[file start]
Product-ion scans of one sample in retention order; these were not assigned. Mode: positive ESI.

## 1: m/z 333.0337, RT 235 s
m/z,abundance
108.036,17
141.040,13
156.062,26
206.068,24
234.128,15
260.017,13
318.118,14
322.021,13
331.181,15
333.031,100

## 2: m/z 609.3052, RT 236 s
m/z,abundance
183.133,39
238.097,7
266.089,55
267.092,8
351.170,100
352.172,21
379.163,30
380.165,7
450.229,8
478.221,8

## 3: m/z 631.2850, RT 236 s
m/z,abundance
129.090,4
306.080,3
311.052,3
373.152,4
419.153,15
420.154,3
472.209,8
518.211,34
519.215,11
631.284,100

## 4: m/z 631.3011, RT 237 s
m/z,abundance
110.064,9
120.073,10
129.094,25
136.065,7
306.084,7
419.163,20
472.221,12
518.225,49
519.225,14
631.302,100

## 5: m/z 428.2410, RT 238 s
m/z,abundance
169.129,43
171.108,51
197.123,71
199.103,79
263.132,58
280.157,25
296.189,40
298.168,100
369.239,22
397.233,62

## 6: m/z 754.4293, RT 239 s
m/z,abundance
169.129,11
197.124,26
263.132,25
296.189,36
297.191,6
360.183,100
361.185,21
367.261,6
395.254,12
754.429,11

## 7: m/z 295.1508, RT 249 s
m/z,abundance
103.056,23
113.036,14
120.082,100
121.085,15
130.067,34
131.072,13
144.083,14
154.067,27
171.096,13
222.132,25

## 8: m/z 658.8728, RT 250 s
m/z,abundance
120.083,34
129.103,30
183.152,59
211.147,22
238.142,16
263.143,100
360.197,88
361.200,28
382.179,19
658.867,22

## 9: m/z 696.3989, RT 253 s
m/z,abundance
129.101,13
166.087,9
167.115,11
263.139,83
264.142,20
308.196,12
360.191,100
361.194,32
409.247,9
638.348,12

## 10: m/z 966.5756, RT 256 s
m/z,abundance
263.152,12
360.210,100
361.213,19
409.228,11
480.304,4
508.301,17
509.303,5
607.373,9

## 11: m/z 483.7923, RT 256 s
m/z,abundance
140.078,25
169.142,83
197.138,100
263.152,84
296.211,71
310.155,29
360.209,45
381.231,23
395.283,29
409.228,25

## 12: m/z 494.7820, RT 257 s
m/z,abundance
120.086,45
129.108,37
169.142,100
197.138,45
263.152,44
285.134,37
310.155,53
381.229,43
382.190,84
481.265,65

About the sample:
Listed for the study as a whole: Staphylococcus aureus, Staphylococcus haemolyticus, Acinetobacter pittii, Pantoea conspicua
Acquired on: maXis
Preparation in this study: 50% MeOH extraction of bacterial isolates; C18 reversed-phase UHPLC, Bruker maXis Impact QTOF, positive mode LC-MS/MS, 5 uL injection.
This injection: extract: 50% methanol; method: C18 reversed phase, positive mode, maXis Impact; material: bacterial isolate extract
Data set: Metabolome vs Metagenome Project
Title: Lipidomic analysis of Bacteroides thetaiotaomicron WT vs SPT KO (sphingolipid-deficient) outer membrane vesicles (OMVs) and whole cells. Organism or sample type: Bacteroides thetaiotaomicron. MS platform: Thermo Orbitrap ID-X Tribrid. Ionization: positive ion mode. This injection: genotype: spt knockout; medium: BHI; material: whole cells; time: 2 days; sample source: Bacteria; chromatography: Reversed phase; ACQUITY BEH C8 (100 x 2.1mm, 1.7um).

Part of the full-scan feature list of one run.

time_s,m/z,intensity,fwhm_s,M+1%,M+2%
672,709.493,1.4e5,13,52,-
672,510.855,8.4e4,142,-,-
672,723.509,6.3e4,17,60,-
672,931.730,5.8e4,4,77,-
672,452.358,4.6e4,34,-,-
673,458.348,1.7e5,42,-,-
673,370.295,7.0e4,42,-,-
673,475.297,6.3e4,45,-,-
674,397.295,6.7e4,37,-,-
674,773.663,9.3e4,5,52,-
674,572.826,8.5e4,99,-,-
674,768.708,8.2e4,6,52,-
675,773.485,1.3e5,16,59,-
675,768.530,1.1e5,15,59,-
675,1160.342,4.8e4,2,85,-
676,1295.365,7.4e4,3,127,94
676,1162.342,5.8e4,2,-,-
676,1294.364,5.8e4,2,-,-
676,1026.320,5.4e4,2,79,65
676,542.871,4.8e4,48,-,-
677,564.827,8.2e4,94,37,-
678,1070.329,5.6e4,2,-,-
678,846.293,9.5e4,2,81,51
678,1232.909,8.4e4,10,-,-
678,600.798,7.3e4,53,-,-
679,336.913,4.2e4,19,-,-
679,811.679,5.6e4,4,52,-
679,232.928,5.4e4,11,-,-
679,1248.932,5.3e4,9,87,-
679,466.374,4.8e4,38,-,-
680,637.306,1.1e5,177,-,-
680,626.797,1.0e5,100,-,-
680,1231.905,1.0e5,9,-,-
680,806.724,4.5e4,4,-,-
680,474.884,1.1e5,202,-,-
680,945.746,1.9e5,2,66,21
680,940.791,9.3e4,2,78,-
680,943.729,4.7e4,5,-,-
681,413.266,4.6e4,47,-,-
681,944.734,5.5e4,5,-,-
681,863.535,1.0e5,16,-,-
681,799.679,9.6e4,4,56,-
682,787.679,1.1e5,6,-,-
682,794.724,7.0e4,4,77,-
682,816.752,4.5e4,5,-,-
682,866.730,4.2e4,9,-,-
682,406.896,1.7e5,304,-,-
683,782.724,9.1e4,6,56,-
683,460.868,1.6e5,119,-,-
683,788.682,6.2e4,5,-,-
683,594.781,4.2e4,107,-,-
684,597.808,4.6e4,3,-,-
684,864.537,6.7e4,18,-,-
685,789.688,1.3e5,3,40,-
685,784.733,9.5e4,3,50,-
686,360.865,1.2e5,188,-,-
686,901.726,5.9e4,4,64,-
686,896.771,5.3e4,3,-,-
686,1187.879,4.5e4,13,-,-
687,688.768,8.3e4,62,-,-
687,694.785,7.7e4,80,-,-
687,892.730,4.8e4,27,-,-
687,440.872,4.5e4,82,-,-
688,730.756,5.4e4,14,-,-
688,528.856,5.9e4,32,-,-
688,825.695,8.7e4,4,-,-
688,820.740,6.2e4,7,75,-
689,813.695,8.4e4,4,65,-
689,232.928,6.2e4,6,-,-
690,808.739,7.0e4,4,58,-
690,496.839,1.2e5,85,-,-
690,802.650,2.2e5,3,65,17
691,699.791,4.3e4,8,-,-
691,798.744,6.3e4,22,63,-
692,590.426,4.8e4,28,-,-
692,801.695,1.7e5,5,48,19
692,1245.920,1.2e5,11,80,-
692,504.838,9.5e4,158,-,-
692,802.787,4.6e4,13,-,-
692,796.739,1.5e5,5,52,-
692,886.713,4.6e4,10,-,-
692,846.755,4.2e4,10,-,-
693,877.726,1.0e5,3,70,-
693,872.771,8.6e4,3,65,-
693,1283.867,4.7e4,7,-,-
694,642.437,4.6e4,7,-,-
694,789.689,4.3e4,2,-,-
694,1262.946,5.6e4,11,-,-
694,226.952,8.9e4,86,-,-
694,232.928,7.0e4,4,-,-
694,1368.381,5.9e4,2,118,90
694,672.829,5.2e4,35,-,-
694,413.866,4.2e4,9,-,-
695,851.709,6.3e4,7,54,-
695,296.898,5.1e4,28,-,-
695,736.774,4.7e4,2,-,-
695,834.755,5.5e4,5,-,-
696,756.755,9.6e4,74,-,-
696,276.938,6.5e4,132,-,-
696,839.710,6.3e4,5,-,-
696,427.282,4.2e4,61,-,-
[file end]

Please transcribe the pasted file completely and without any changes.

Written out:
Product-ion scans of one sample in retention order; these were not assigned. Mode: positive ESI.

## 1: m/z 333.0337, RT 235 s
m/z,abundance
108.036,17
141.040,13
156.062,26
206.068,24
234.128,15
260.017,13
318.118,14
322.021,13
331.181,15
333.031,100

## 2: m/z 609.3052, RT 236 s
m/z,abundance
183.133,39
238.097,7
266.089,55
267.092,8
351.170,100
352.172,21
379.163,30
380.165,7
450.229,8
478.221,8

## 3: m/z 631.2850, RT 236 s
m/z,abundance
129.090,4
306.080,3
311.052,3
373.152,4
419.153,15
420.154,3
472.209,8
518.211,34
519.215,11
631.284,100

## 4: m/z 631.3011, RT 237 s
m/z,abundance
110.064,9
120.073,10
129.094,25
136.065,7
306.084,7
419.163,20
472.221,12
518.225,49
519.225,14
631.302,100

## 5: m/z 428.2410, RT 238 s
m/z,abundance
169.129,43
171.108,51
197.123,71
199.103,79
263.132,58
280.157,25
296.189,40
298.168,100
369.239,22
397.233,62

## 6: m/z 754.4293, RT 239 s
m/z,abundance
169.129,11
197.124,26
263.132,25
296.189,36
297.191,6
360.183,100
361.185,21
367.261,6
395.254,12
754.429,11

## 7: m/z 295.1508, RT 249 s
m/z,abundance
103.056,23
113.036,14
120.082,100
121.085,15
130.067,34
131.072,13
144.083,14
154.067,27
171.096,13
222.132,25

## 8: m/z 658.8728, RT 250 s
m/z,abundance
120.083,34
129.103,30
183.152,59
211.147,22
238.142,16
263.143,100
360.197,88
361.200,28
382.179,19
658.867,22

## 9: m/z 696.3989, RT 253 s
m/z,abundance
129.101,13
166.087,9
167.115,11
263.139,83
264.142,20
308.196,12
360.191,100
361.194,32
409.247,9
638.348,12

## 10: m/z 966.5756, RT 256 s
m/z,abundance
263.152,12
360.210,100
361.213,19
409.228,11
480.304,4
508.301,17
509.303,5
607.373,9

## 11: m/z 483.7923, RT 256 s
m/z,abundance
140.078,25
169.142,83
197.138,100
263.152,84
296.211,71
310.155,29
360.209,45
381.231,23
395.283,29
409.228,25

## 12: m/z 494.7820, RT 257 s
m/z,abundance
120.086,45
129.108,37
169.142,100
197.138,45
263.152,44
285.134,37
310.155,53
381.229,43
382.190,84
481.265,65

About the sample:
Listed for the study as a whole: Staphylococcus aureus, Staphylococcus haemolyticus, Acinetobacter pittii, Pantoea conspicua
Acquired on: maXis
Preparation in this study: 50% MeOH extraction of bacterial isolates; C18 reversed-phase UHPLC, Bruker maXis Impact QTOF, positive mode LC-MS/MS, 5 uL injection.
This injection: extract: 50% methanol; method: C18 reversed phase, positive mode, maXis Impact; material: bacterial isolate extract
Data set: Metabolome vs Metagenome Project
Title: Lipidomic analysis of Bacteroides thetaiotaomicron WT vs SPT KO (sphingolipid-deficient) outer membrane vesicles (OMVs) and whole cells. Organism or sample type: Bacteroides thetaiotaomicron. MS platform: Thermo Orbitrap ID-X Tribrid. Ionization: positive ion mode. This injection: genotype: spt knockout; medium: BHI; material: whole cells; time: 2 days; sample source: Bacteria; chromatography: Reversed phase; ACQUITY BEH C8 (100 x 2.1mm, 1.7um).

Part of the full-scan feature list of one run.

time_s,m/z,intensity,fwhm_s,M+1%,M+2%
672,709.493,1.4e5,13,52,-
672,510.855,8.4e4,142,-,-
672,723.509,6.3e4,17,60,-
672,931.730,5.8e4,4,77,-
672,452.358,4.6e4,34,-,-
673,458.348,1.7e5,42,-,-
673,370.295,7.0e4,42,-,-
673,475.297,6.3e4,45,-,-
674,397.295,6.7e4,37,-,-
674,773.663,9.3e4,5,52,-
674,572.826,8.5e4,99,-,-
674,768.708,8.2e4,6,52,-
675,773.485,1.3e5,16,59,-
675,768.530,1.1e5,15,59,-
675,1160.342,4.8e4,2,85,-
676,1295.365,7.4e4,3,127,94
676,1162.342,5.8e4,2,-,-
676,1294.364,5.8e4,2,-,-
676,1026.320,5.4e4,2,79,65
676,542.871,4.8e4,48,-,-
677,564.827,8.2e4,94,37,-
678,1070.329,5.6e4,2,-,-
678,846.293,9.5e4,2,81,51
678,1232.909,8.4e4,10,-,-
678,600.798,7.3e4,53,-,-
679,336.913,4.2e4,19,-,-
679,811.679,5.6e4,4,52,-
679,232.928,5.4e4,11,-,-
679,1248.932,5.3e4,9,87,-
679,466.374,4.8e4,38,-,-
680,637.306,1.1e5,177,-,-
680,626.797,1.0e5,100,-,-
680,1231.905,1.0e5,9,-,-
680,806.724,4.5e4,4,-,-
680,474.884,1.1e5,202,-,-
680,945.746,1.9e5,2,66,21
680,940.791,9.3e4,2,78,-
680,943.729,4.7e4,5,-,-
681,413.266,4.6e4,47,-,-
681,944.734,5.5e4,5,-,-
681,863.535,1.0e5,16,-,-
681,799.679,9.6e4,4,56,-
682,787.679,1.1e5,6,-,-
682,794.724,7.0e4,4,77,-
682,816.752,4.5e4,5,-,-
682,866.730,4.2e4,9,-,-
682,406.896,1.7e5,304,-,-
683,782.724,9.1e4,6,56,-
683,460.868,1.6e5,119,-,-
683,788.682,6.2e4,5,-,-
683,594.781,4.2e4,107,-,-
684,597.808,4.6e4,3,-,-
684,864.537,6.7e4,18,-,-
685,789.688,1.3e5,3,40,-
685,784.733,9.5e4,3,50,-
686,360.865,1.2e5,188,-,-
686,901.726,5.9e4,4,64,-
686,896.771,5.3e4,3,-,-
686,1187.879,4.5e4,13,-,-
687,688.768,8.3e4,62,-,-
687,694.785,7.7e4,80,-,-
687,892.730,4.8e4,27,-,-
687,440.872,4.5e4,82,-,-
688,730.756,5.4e4,14,-,-
688,528.856,5.9e4,32,-,-
688,825.695,8.7e4,4,-,-
688,820.740,6.2e4,7,75,-
689,813.695,8.4e4,4,65,-
689,232.928,6.2e4,6,-,-
690,808.739,7.0e4,4,58,-
690,496.839,1.2e5,85,-,-
690,802.650,2.2e5,3,65,17
691,699.791,4.3e4,8,-,-
691,798.744,6.3e4,22,63,-
692,590.426,4.8e4,28,-,-
692,801.695,1.7e5,5,48,19
692,1245.920,1.2e5,11,80,-
692,504.838,9.5e4,158,-,-
692,802.787,4.6e4,13,-,-
692,796.739,1.5e5,5,52,-
692,886.713,4.6e4,10,-,-
692,846.755,4.2e4,10,-,-
693,877.726,1.0e5,3,70,-
693,872.771,8.6e4,3,65,-
693,1283.867,4.7e4,7,-,-
694,642.437,4.6e4,7,-,-
694,789.689,4.3e4,2,-,-
694,1262.946,5.6e4,11,-,-
694,226.952,8.9e4,86,-,-
694,232.928,7.0e4,4,-,-
694,1368.381,5.9e4,2,118,90
694,672.829,5.2e4,35,-,-
694,413.866,4.2e4,9,-,-
695,851.709,6.3e4,7,54,-
695,296.898,5.1e4,28,-,-
695,736.774,4.7e4,2,-,-
695,834.755,5.5e4,5,-,-
696,756.755,9.6e4,74,-,-
696,276.938,6.5e4,132,-,-
696,839.710,6.3e4,5,-,-
696,427.282,4.2e4,61,-,-